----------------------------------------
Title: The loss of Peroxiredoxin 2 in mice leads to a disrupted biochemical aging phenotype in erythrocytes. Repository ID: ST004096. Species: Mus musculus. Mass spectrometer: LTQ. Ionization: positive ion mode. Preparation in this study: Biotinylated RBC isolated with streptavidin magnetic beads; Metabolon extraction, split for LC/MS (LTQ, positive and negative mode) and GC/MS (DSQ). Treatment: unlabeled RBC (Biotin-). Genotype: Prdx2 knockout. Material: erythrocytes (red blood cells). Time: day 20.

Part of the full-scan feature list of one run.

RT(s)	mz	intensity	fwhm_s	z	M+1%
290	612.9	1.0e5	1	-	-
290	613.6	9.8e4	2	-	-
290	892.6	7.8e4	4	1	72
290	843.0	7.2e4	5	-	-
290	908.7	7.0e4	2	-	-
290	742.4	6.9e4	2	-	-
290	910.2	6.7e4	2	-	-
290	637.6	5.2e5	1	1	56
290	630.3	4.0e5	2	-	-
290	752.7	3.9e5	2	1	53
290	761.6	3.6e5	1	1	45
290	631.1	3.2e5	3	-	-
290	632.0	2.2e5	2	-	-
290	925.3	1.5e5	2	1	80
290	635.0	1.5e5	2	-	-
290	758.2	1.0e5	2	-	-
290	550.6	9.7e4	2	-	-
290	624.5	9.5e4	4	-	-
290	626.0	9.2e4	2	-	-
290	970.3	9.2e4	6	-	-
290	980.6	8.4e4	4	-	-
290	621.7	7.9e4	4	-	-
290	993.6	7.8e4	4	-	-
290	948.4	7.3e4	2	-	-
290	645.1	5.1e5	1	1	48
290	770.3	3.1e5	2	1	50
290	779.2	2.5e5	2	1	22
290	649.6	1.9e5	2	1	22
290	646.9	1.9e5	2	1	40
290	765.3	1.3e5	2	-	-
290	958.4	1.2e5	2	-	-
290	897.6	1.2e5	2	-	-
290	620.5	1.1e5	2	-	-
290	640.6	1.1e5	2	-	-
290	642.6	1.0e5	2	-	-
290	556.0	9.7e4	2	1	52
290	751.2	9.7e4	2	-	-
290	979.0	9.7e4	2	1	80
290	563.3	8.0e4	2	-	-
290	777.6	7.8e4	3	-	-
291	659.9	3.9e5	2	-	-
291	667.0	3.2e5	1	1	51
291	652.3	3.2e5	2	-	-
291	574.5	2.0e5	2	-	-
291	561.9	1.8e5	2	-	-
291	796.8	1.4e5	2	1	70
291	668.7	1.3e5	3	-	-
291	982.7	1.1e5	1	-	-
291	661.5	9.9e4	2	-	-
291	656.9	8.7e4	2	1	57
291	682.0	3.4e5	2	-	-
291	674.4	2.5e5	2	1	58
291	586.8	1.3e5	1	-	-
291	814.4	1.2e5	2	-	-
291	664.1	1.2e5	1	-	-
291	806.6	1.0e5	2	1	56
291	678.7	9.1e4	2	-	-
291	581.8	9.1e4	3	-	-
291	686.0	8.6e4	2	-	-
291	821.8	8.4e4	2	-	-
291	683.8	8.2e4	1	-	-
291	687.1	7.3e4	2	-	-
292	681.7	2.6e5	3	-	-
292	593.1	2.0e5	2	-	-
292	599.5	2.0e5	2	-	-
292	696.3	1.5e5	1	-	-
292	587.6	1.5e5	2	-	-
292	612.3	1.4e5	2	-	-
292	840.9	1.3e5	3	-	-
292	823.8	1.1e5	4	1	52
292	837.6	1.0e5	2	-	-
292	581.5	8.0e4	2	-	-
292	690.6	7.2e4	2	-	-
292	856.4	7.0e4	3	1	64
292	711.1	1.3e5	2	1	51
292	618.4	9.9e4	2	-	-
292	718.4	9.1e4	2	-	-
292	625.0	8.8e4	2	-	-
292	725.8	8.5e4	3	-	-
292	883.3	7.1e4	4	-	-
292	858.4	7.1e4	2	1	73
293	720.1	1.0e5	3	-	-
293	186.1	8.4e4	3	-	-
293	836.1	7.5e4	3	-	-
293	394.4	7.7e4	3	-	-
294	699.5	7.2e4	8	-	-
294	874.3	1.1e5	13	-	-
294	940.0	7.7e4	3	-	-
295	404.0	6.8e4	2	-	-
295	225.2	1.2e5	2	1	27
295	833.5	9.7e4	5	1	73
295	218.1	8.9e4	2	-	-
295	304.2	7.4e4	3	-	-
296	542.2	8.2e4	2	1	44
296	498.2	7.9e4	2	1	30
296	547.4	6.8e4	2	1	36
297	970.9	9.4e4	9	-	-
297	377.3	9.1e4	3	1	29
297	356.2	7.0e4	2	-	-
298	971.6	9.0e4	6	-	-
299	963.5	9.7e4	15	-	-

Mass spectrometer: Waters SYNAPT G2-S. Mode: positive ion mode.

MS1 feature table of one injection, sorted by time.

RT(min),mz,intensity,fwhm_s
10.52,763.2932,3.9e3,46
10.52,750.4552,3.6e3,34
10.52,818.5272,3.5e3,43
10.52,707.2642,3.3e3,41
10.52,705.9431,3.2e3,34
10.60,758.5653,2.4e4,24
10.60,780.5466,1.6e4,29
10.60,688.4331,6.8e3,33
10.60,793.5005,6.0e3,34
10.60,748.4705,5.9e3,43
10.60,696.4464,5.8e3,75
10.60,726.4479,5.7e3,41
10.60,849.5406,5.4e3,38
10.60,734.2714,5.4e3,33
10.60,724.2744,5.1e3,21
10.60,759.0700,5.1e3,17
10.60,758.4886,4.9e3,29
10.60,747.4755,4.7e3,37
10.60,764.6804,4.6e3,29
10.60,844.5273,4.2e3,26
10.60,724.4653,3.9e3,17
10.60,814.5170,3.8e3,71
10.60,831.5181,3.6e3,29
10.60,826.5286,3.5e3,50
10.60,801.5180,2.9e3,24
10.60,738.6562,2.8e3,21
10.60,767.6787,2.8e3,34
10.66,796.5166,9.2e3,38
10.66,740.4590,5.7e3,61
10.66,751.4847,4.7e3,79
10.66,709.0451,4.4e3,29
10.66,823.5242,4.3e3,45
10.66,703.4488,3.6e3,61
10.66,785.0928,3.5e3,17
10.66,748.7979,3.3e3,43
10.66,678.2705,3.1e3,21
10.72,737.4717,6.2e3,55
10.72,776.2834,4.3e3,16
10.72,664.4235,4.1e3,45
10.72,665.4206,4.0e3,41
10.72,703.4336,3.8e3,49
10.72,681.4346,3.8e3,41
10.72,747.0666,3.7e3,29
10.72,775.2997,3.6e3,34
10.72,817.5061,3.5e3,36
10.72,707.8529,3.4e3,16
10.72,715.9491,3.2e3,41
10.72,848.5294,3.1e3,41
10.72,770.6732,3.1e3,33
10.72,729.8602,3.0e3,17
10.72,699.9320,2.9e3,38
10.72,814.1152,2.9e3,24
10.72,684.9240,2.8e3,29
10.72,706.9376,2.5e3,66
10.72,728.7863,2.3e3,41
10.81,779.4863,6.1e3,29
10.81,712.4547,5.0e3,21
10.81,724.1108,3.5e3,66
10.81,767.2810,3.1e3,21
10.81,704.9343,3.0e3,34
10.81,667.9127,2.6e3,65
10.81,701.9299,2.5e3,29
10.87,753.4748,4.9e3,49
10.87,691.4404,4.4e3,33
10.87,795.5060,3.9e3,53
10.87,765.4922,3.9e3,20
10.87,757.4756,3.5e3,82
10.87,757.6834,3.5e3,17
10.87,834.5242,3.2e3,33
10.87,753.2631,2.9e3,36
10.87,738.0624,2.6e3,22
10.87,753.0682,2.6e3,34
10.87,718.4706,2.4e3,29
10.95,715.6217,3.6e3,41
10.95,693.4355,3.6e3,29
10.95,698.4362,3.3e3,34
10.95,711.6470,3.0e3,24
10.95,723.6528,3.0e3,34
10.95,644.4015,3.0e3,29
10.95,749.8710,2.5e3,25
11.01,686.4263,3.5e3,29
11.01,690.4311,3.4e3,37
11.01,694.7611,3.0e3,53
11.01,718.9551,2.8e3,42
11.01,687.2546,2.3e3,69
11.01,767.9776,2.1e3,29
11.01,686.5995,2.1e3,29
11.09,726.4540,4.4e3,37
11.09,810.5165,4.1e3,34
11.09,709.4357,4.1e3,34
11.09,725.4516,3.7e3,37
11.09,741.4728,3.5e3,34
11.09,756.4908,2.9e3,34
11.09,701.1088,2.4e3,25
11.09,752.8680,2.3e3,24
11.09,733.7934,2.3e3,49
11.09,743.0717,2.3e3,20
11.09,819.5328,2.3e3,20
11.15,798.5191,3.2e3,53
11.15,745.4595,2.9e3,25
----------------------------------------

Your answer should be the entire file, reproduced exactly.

Title: The loss of Peroxiredoxin 2 in mice leads to a disrupted biochemical aging phenotype in erythrocytes. Repository ID: ST004096. Species: Mus musculus. Mass spectrometer: LTQ. Ionization: positive ion mode. Preparation in this study: Biotinylated RBC isolated with streptavidin magnetic beads; Metabolon extraction, split for LC/MS (LTQ, positive and negative mode) and GC/MS (DSQ). Treatment: unlabeled RBC (Biotin-). Genotype: Prdx2 knockout. Material: erythrocytes (red blood cells). Time: day 20.

Part of the full-scan feature list of one run.

RT(s)	mz	intensity	fwhm_s	z	M+1%
290	612.9	1.0e5	1	-	-
290	613.6	9.8e4	2	-	-
290	892.6	7.8e4	4	1	72
290	843.0	7.2e4	5	-	-
290	908.7	7.0e4	2	-	-
290	742.4	6.9e4	2	-	-
290	910.2	6.7e4	2	-	-
290	637.6	5.2e5	1	1	56
290	630.3	4.0e5	2	-	-
290	752.7	3.9e5	2	1	53
290	761.6	3.6e5	1	1	45
290	631.1	3.2e5	3	-	-
290	632.0	2.2e5	2	-	-
290	925.3	1.5e5	2	1	80
290	635.0	1.5e5	2	-	-
290	758.2	1.0e5	2	-	-
290	550.6	9.7e4	2	-	-
290	624.5	9.5e4	4	-	-
290	626.0	9.2e4	2	-	-
290	970.3	9.2e4	6	-	-
290	980.6	8.4e4	4	-	-
290	621.7	7.9e4	4	-	-
290	993.6	7.8e4	4	-	-
290	948.4	7.3e4	2	-	-
290	645.1	5.1e5	1	1	48
290	770.3	3.1e5	2	1	50
290	779.2	2.5e5	2	1	22
290	649.6	1.9e5	2	1	22
290	646.9	1.9e5	2	1	40
290	765.3	1.3e5	2	-	-
290	958.4	1.2e5	2	-	-
290	897.6	1.2e5	2	-	-
290	620.5	1.1e5	2	-	-
290	640.6	1.1e5	2	-	-
290	642.6	1.0e5	2	-	-
290	556.0	9.7e4	2	1	52
290	751.2	9.7e4	2	-	-
290	979.0	9.7e4	2	1	80
290	563.3	8.0e4	2	-	-
290	777.6	7.8e4	3	-	-
291	659.9	3.9e5	2	-	-
291	667.0	3.2e5	1	1	51
291	652.3	3.2e5	2	-	-
291	574.5	2.0e5	2	-	-
291	561.9	1.8e5	2	-	-
291	796.8	1.4e5	2	1	70
291	668.7	1.3e5	3	-	-
291	982.7	1.1e5	1	-	-
291	661.5	9.9e4	2	-	-
291	656.9	8.7e4	2	1	57
291	682.0	3.4e5	2	-	-
291	674.4	2.5e5	2	1	58
291	586.8	1.3e5	1	-	-
291	814.4	1.2e5	2	-	-
291	664.1	1.2e5	1	-	-
291	806.6	1.0e5	2	1	56
291	678.7	9.1e4	2	-	-
291	581.8	9.1e4	3	-	-
291	686.0	8.6e4	2	-	-
291	821.8	8.4e4	2	-	-
291	683.8	8.2e4	1	-	-
291	687.1	7.3e4	2	-	-
292	681.7	2.6e5	3	-	-
292	593.1	2.0e5	2	-	-
292	599.5	2.0e5	2	-	-
292	696.3	1.5e5	1	-	-
292	587.6	1.5e5	2	-	-
292	612.3	1.4e5	2	-	-
292	840.9	1.3e5	3	-	-
292	823.8	1.1e5	4	1	52
292	837.6	1.0e5	2	-	-
292	581.5	8.0e4	2	-	-
292	690.6	7.2e4	2	-	-
292	856.4	7.0e4	3	1	64
292	711.1	1.3e5	2	1	51
292	618.4	9.9e4	2	-	-
292	718.4	9.1e4	2	-	-
292	625.0	8.8e4	2	-	-
292	725.8	8.5e4	3	-	-
292	883.3	7.1e4	4	-	-
292	858.4	7.1e4	2	1	73
293	720.1	1.0e5	3	-	-
293	186.1	8.4e4	3	-	-
293	836.1	7.5e4	3	-	-
293	394.4	7.7e4	3	-	-
294	699.5	7.2e4	8	-	-
294	874.3	1.1e5	13	-	-
294	940.0	7.7e4	3	-	-
295	404.0	6.8e4	2	-	-
295	225.2	1.2e5	2	1	27
295	833.5	9.7e4	5	1	73
295	218.1	8.9e4	2	-	-
295	304.2	7.4e4	3	-	-
296	542.2	8.2e4	2	1	44
296	498.2	7.9e4	2	1	30
296	547.4	6.8e4	2	1	36
297	970.9	9.4e4	9	-	-
297	377.3	9.1e4	3	1	29
297	356.2	7.0e4	2	-	-
298	971.6	9.0e4	6	-	-
299	963.5	9.7e4	15	-	-

Mass spectrometer: Waters SYNAPT G2-S. Mode: positive ion mode.

MS1 feature table of one injection, sorted by time.

RT(min),mz,intensity,fwhm_s
10.52,763.2932,3.9e3,46
10.52,750.4552,3.6e3,34
10.52,818.5272,3.5e3,43
10.52,707.2642,3.3e3,41
10.52,705.9431,3.2e3,34
10.60,758.5653,2.4e4,24
10.60,780.5466,1.6e4,29
10.60,688.4331,6.8e3,33
10.60,793.5005,6.0e3,34
10.60,748.4705,5.9e3,43
10.60,696.4464,5.8e3,75
10.60,726.4479,5.7e3,41
10.60,849.5406,5.4e3,38
10.60,734.2714,5.4e3,33
10.60,724.2744,5.1e3,21
10.60,759.0700,5.1e3,17
10.60,758.4886,4.9e3,29
10.60,747.4755,4.7e3,37
10.60,764.6804,4.6e3,29
10.60,844.5273,4.2e3,26
10.60,724.4653,3.9e3,17
10.60,814.5170,3.8e3,71
10.60,831.5181,3.6e3,29
10.60,826.5286,3.5e3,50
10.60,801.5180,2.9e3,24
10.60,738.6562,2.8e3,21
10.60,767.6787,2.8e3,34
10.66,796.5166,9.2e3,38
10.66,740.4590,5.7e3,61
10.66,751.4847,4.7e3,79
10.66,709.0451,4.4e3,29
10.66,823.5242,4.3e3,45
10.66,703.4488,3.6e3,61
10.66,785.0928,3.5e3,17
10.66,748.7979,3.3e3,43
10.66,678.2705,3.1e3,21
10.72,737.4717,6.2e3,55
10.72,776.2834,4.3e3,16
10.72,664.4235,4.1e3,45
10.72,665.4206,4.0e3,41
10.72,703.4336,3.8e3,49
10.72,681.4346,3.8e3,41
10.72,747.0666,3.7e3,29
10.72,775.2997,3.6e3,34
10.72,817.5061,3.5e3,36
10.72,707.8529,3.4e3,16
10.72,715.9491,3.2e3,41
10.72,848.5294,3.1e3,41
10.72,770.6732,3.1e3,33
10.72,729.8602,3.0e3,17
10.72,699.9320,2.9e3,38
10.72,814.1152,2.9e3,24
10.72,684.9240,2.8e3,29
10.72,706.9376,2.5e3,66
10.72,728.7863,2.3e3,41
10.81,779.4863,6.1e3,29
10.81,712.4547,5.0e3,21
10.81,724.1108,3.5e3,66
10.81,767.2810,3.1e3,21
10.81,704.9343,3.0e3,34
10.81,667.9127,2.6e3,65
10.81,701.9299,2.5e3,29
10.87,753.4748,4.9e3,49
10.87,691.4404,4.4e3,33
10.87,795.5060,3.9e3,53
10.87,765.4922,3.9e3,20
10.87,757.4756,3.5e3,82
10.87,757.6834,3.5e3,17
10.87,834.5242,3.2e3,33
10.87,753.2631,2.9e3,36
10.87,738.0624,2.6e3,22
10.87,753.0682,2.6e3,34
10.87,718.4706,2.4e3,29
10.95,715.6217,3.6e3,41
10.95,693.4355,3.6e3,29
10.95,698.4362,3.3e3,34
10.95,711.6470,3.0e3,24
10.95,723.6528,3.0e3,34
10.95,644.4015,3.0e3,29
10.95,749.8710,2.5e3,25
11.01,686.4263,3.5e3,29
11.01,690.4311,3.4e3,37
11.01,694.7611,3.0e3,53
11.01,718.9551,2.8e3,42
11.01,687.2546,2.3e3,69
11.01,767.9776,2.1e3,29
11.01,686.5995,2.1e3,29
11.09,726.4540,4.4e3,37
11.09,810.5165,4.1e3,34
11.09,709.4357,4.1e3,34
11.09,725.4516,3.7e3,37
11.09,741.4728,3.5e3,34
11.09,756.4908,2.9e3,34
11.09,701.1088,2.4e3,25
11.09,752.8680,2.3e3,24
11.09,733.7934,2.3e3,49
11.09,743.0717,2.3e3,20
11.09,819.5328,2.3e3,20
11.15,798.5191,3.2e3,53
11.15,745.4595,2.9e3,25